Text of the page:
Later I learned that upon opening my upper back, the neuro-surgeon found the growth presented more complexity than anticipated. The ball of blood vessels needed more time to untangle. An operation for three to four hours extended to six and a half hours. The doctor, however, was satisfied that he had done a “clean” job.
Afterwards, it was disclosed to me that in my semi-conscious state I thanked God, the doctors and all their assistants. I also pronounced before my spouse, daughter and brother the special words: “I love you.” I have heard African men find it hard to utter these three words. I am glad in my semi-conscious state I could say them. And above all, I could acknowledge the majesty of God in my life.
A few days post operation in St. Teresa ward, my oxygen levels began to drop up to about 79 instead of the normal 90 plus. Upon examination, blood clots were detected. My consultant physician and cardiologist Dr. Philip K. Kisyoka commenced treatment immediately.
Later I was told that many patients especially in the public health sector die if such blood clots are not diagnosed and treated promptly. I realized that following a patient’s vitals is critical. Perhaps the onset of blood clots proved more life threatening than the operation itself.
I must acknowledge that the nursing and support staff under Director of Nursing Benta Omonge and ward Charge Nurse Merceline Mbelesia provided exemplary services. And I don’t think that this was because of my status in Kenyan society. The way I examine an institution’s service provision is bottom-up. I was impressed with what I experienced. It is unfortunate that occasionally we hear of mix-ups in the hospital’s apex governance structure.
In my interactions with the staff, I learned several things. Due to my appetite loss, I was very picky with meals. The Director of Nursing, during one of her routine rounds, asked if there was a dish I preferred. I told her it was not in their menu. Her response was: “Try us.” For me the significance of those two words was not that I may get matoke and ground nut sauce, which I eventually did (!), but that she had absolute confidence in her institution.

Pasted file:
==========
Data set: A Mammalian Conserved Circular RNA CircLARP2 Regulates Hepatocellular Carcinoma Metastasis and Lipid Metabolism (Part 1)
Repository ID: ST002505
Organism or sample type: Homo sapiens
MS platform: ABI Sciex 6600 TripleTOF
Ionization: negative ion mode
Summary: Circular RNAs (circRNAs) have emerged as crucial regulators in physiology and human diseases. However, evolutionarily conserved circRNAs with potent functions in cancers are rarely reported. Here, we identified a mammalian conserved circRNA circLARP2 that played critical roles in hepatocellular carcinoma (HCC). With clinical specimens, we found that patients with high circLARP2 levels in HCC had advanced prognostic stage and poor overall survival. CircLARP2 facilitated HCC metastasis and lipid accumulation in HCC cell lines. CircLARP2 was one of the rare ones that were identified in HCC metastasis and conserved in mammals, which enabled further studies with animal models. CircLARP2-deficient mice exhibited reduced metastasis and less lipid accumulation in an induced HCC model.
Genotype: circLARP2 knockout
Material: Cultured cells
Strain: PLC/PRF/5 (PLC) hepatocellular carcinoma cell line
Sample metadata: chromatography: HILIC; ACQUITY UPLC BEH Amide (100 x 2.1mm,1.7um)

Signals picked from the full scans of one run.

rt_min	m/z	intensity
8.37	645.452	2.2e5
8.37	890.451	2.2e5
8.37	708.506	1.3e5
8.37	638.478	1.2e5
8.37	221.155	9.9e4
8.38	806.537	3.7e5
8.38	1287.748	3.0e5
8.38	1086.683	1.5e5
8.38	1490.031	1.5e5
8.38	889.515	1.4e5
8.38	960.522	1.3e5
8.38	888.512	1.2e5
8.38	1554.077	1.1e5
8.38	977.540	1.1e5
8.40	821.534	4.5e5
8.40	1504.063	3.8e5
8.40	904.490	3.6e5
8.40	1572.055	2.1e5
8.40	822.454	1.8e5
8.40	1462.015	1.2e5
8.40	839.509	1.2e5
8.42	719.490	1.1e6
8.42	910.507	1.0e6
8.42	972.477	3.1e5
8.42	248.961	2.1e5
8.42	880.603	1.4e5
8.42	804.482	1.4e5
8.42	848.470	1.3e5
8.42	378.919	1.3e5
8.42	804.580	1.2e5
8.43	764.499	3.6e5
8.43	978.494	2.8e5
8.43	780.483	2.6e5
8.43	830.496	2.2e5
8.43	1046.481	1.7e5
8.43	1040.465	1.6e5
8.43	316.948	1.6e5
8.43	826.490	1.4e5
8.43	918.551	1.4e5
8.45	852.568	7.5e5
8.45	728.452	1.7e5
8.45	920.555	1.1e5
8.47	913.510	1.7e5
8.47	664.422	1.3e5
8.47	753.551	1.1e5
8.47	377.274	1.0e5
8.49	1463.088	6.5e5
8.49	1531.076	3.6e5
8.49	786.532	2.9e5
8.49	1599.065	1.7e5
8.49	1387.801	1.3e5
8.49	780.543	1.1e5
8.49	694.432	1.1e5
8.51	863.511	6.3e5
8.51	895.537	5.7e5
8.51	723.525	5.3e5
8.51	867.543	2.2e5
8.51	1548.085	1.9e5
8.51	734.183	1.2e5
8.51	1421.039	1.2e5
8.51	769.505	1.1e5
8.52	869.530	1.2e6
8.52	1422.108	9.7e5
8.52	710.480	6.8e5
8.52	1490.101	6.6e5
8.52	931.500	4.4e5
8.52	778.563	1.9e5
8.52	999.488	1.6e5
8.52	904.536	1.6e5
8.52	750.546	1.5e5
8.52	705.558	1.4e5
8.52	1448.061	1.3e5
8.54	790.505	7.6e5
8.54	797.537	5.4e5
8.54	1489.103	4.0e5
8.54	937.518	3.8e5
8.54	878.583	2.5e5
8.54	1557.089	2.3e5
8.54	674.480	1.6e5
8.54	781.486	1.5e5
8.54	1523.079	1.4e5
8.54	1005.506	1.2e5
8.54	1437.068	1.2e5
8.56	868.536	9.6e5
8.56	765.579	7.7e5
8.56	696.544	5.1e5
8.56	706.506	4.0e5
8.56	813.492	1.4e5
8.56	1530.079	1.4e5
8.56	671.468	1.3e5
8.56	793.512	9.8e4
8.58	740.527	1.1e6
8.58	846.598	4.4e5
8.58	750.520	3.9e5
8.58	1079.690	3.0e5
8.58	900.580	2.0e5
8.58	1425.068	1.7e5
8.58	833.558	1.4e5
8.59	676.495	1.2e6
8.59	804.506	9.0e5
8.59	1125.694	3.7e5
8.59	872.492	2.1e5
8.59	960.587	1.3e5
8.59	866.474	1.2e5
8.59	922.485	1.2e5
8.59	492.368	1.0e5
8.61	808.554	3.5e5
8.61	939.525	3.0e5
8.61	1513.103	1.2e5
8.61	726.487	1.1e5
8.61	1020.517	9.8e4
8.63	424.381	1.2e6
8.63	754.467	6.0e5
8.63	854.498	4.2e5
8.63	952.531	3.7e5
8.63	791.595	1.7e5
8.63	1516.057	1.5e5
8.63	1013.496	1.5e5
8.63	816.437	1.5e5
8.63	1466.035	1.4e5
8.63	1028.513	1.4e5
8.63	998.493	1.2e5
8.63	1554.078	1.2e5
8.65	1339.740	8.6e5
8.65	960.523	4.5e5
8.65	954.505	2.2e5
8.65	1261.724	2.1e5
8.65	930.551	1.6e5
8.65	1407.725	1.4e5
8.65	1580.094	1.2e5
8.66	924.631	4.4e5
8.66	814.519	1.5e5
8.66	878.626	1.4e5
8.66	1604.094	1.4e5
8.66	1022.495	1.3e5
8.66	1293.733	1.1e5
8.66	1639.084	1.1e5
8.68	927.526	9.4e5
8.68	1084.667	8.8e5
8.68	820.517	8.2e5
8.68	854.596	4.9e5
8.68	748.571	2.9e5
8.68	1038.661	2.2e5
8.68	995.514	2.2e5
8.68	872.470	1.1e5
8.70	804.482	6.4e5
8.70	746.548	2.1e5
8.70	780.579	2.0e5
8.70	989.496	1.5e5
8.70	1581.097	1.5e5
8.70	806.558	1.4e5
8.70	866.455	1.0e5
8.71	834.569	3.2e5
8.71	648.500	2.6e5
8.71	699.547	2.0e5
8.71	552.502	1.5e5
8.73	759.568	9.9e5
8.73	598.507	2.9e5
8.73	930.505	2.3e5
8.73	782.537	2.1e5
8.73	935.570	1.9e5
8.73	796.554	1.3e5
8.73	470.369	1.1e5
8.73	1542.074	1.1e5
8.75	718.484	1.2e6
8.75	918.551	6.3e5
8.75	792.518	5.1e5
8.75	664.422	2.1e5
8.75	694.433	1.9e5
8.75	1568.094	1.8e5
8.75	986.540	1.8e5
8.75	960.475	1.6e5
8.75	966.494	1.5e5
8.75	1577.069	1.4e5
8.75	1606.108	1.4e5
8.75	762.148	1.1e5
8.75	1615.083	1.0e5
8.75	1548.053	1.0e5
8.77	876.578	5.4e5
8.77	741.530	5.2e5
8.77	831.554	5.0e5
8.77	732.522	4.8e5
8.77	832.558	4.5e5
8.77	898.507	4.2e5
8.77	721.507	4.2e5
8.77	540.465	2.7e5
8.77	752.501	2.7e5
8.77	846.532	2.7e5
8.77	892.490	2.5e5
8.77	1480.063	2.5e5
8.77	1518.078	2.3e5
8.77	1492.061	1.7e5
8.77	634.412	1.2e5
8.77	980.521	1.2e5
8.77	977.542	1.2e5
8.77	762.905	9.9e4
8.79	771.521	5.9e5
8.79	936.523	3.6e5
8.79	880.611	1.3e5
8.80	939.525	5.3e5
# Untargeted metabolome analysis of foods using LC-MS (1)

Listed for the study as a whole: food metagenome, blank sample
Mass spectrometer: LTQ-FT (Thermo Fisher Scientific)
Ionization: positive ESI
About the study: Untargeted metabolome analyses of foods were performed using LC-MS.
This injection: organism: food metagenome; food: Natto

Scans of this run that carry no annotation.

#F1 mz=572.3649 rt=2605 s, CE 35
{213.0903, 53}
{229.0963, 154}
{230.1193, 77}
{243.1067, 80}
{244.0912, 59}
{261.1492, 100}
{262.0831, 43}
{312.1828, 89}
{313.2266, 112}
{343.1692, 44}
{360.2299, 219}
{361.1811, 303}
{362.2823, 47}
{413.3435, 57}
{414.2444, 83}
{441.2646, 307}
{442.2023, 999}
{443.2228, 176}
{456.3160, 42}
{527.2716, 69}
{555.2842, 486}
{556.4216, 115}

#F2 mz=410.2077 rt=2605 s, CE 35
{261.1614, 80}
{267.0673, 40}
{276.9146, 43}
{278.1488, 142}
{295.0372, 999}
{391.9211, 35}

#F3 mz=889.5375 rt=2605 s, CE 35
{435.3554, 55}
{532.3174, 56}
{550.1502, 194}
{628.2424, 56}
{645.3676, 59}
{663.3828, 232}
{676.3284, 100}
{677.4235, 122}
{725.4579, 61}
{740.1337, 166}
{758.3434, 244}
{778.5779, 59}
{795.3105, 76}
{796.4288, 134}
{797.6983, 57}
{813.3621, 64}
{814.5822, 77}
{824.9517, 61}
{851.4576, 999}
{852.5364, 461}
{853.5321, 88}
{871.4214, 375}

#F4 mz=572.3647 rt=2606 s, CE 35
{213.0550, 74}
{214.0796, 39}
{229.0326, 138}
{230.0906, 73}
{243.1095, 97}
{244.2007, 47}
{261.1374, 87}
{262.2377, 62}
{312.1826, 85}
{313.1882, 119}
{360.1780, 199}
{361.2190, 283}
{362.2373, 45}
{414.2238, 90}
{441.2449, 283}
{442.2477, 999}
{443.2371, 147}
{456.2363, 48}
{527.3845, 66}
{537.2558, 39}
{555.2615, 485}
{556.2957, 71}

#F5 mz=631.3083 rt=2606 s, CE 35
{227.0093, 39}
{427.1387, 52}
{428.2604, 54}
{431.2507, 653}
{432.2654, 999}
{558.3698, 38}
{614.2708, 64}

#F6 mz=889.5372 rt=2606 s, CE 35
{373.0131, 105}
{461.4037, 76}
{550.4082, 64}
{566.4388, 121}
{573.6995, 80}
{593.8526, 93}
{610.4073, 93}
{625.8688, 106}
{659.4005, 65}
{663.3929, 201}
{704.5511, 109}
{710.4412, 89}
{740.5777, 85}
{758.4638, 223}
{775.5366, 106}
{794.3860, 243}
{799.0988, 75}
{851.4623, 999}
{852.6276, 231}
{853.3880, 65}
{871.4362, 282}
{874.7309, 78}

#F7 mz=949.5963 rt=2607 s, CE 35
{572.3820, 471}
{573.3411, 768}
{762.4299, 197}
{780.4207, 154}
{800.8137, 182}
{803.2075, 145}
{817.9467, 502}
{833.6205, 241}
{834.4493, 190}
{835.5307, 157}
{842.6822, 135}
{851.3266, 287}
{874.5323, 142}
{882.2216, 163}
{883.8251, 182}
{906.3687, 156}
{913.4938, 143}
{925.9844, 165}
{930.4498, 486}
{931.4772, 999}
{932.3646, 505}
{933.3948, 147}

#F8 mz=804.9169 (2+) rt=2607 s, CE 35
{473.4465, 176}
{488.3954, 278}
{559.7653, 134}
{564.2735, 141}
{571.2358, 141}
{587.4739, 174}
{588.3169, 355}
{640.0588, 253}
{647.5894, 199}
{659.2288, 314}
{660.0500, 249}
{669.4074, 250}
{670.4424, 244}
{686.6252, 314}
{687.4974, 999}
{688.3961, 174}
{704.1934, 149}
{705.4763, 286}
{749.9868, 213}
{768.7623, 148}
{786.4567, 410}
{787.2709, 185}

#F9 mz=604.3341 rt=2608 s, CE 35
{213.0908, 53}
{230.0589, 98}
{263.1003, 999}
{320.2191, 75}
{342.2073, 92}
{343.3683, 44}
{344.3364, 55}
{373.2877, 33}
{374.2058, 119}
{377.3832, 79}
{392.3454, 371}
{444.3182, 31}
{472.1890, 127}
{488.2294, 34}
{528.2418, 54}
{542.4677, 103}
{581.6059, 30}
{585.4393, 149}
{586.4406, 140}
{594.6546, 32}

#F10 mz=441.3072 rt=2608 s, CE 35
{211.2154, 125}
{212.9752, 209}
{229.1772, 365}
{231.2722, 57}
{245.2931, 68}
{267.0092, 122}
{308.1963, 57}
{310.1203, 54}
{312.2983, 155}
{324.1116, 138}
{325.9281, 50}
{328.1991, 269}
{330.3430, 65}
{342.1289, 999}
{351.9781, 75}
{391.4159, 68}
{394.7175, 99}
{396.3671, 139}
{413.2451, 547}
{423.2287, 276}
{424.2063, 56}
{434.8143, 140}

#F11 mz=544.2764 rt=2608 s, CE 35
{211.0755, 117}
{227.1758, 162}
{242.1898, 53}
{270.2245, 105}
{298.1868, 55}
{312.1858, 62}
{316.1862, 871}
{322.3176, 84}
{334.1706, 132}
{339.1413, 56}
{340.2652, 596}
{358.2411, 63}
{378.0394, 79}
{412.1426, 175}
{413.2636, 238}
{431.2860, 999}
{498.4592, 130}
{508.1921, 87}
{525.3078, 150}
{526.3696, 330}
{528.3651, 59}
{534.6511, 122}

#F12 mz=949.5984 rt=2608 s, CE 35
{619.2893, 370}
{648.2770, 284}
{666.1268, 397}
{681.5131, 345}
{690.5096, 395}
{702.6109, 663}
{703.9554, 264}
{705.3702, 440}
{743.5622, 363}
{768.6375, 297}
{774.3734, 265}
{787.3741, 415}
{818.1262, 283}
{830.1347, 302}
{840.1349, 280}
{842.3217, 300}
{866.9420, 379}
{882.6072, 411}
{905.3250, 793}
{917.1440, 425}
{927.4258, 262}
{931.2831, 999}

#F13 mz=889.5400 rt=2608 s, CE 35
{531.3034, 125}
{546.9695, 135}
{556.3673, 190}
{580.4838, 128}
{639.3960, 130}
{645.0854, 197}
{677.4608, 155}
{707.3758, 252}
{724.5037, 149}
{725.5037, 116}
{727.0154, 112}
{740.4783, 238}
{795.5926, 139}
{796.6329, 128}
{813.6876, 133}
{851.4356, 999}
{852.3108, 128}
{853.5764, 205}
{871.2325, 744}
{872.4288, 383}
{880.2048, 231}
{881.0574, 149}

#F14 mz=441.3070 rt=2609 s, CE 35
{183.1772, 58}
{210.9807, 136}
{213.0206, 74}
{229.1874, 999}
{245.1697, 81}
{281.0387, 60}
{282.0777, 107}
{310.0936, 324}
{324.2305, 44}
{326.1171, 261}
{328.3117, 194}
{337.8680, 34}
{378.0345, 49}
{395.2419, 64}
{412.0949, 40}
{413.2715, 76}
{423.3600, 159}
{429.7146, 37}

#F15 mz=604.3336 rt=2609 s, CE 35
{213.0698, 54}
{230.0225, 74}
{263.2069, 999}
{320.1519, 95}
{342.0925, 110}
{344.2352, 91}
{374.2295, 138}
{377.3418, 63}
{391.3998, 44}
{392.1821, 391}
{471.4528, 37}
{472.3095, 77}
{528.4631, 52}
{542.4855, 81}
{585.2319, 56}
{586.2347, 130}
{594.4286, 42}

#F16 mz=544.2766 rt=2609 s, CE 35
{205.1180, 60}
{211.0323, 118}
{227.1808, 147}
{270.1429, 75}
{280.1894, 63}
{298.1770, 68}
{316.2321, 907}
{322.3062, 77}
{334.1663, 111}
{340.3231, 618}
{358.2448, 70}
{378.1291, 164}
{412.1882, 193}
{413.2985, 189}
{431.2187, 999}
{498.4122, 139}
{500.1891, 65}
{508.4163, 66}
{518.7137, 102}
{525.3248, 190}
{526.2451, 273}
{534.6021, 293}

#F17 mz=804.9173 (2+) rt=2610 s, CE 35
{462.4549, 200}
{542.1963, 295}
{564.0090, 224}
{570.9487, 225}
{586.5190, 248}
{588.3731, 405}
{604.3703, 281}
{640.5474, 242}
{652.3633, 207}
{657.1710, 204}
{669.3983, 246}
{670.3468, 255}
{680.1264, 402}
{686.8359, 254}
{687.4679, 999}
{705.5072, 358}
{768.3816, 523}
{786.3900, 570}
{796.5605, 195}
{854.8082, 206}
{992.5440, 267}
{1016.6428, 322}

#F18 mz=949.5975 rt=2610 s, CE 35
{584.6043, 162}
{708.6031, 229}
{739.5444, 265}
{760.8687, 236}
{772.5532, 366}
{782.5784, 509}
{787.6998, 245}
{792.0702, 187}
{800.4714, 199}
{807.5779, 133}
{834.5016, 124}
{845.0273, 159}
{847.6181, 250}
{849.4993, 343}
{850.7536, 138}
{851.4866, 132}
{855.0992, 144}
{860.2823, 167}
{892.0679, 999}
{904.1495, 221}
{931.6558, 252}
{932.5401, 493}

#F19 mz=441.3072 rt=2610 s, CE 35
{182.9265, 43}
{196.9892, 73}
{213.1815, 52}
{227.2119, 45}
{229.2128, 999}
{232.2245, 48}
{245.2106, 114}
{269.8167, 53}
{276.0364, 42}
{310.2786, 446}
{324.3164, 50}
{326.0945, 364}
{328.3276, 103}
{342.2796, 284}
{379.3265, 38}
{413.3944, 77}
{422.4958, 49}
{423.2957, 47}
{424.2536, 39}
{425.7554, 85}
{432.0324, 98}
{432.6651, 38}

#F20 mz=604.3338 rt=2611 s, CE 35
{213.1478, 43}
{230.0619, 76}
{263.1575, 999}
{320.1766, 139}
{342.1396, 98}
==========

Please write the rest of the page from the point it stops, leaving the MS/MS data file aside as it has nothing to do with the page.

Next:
I think I am a relatively shy person. I had a challenge regarding how the lady nurses would help me with my bath. We had to negotiate so that I could still wear my ‘small cloth’ and later complete cleaning myself.
In a conversation with one subordinate staff, I was told that Kenyans are not yet about to vote for people of character whose focus is development. Even in 2022 they are likely to be enticed by their kingpins. I refrained from challenging her position. In it I could detect both hope and despair.
I separately interacted with three of the hospital chaplains and received the holy communion. One priest told me that I have to be patient about recovery; that is why people like myself are called patients. This gem breathed solace in my eleven days’ hospital stay. With another chaplain, we discussed the theology of suffering.
Both my surgeon and physician emphasized that I must slow down; life is work and more. Life balance is absolutely essential. The surgeon also prescribed routine exercise. For him when Jesus would tell the sick to “rise and walk”, it was both a medical and spiritual message.
I believe that we can develop the capacity to deliver health services in our country via the public and private sectors. National universal healthcare through a reformed and corrupt-free NHIF is a foundation for such a noble goal. The devolved health sector must equally be strengthened. We need to restructure and revamp our healthcare system so that any Kenyan can access quality healthcare within our borders or beyond.
Through my medical insurance and NHIF, I was able to access first class medical services. Had I gone abroad, the cost would probably have been five or more times higher.
As one of our country’s leaders I believe that ultimately we should share with our citizenry details of our medical conditions. After histology, the growth was found to be a non-cancerous spinal haemangioblastoma, and not the initially suspected meningioma or ArterioVenous Malformation (AVM). I thank my God.
Governor Kiraitu Murungi while battling Coronavirus shared that he had a Damascus moment where he questioned himself: what have I done with my life? Have I genuinely served the people as opposed to self and nuclear family? This is the million-dollar question particularly for African politicians.
Most of our politicians are entrapped in patron-clientele politics. It is not easy for them to stand on their spine and on the side of the masses. They are afraid of rocking the system.
If these leaders try to defy the political bigwigs, then the anti-corruption and prosecutorial offices are unleashed upon them. The tax man is asked to examine their businesses. Government tenders dry up and so do state favours.
Therefore, finding purpose for an African politician – perhaps even any other – has to do with: does one want to serve the electorate or a tiny parasitic ruling class?
When I meet Kiraitu and others who intend to travel the Damascus road of Light with the majority of Kenyans, I hope and trust we shall discuss what this entails.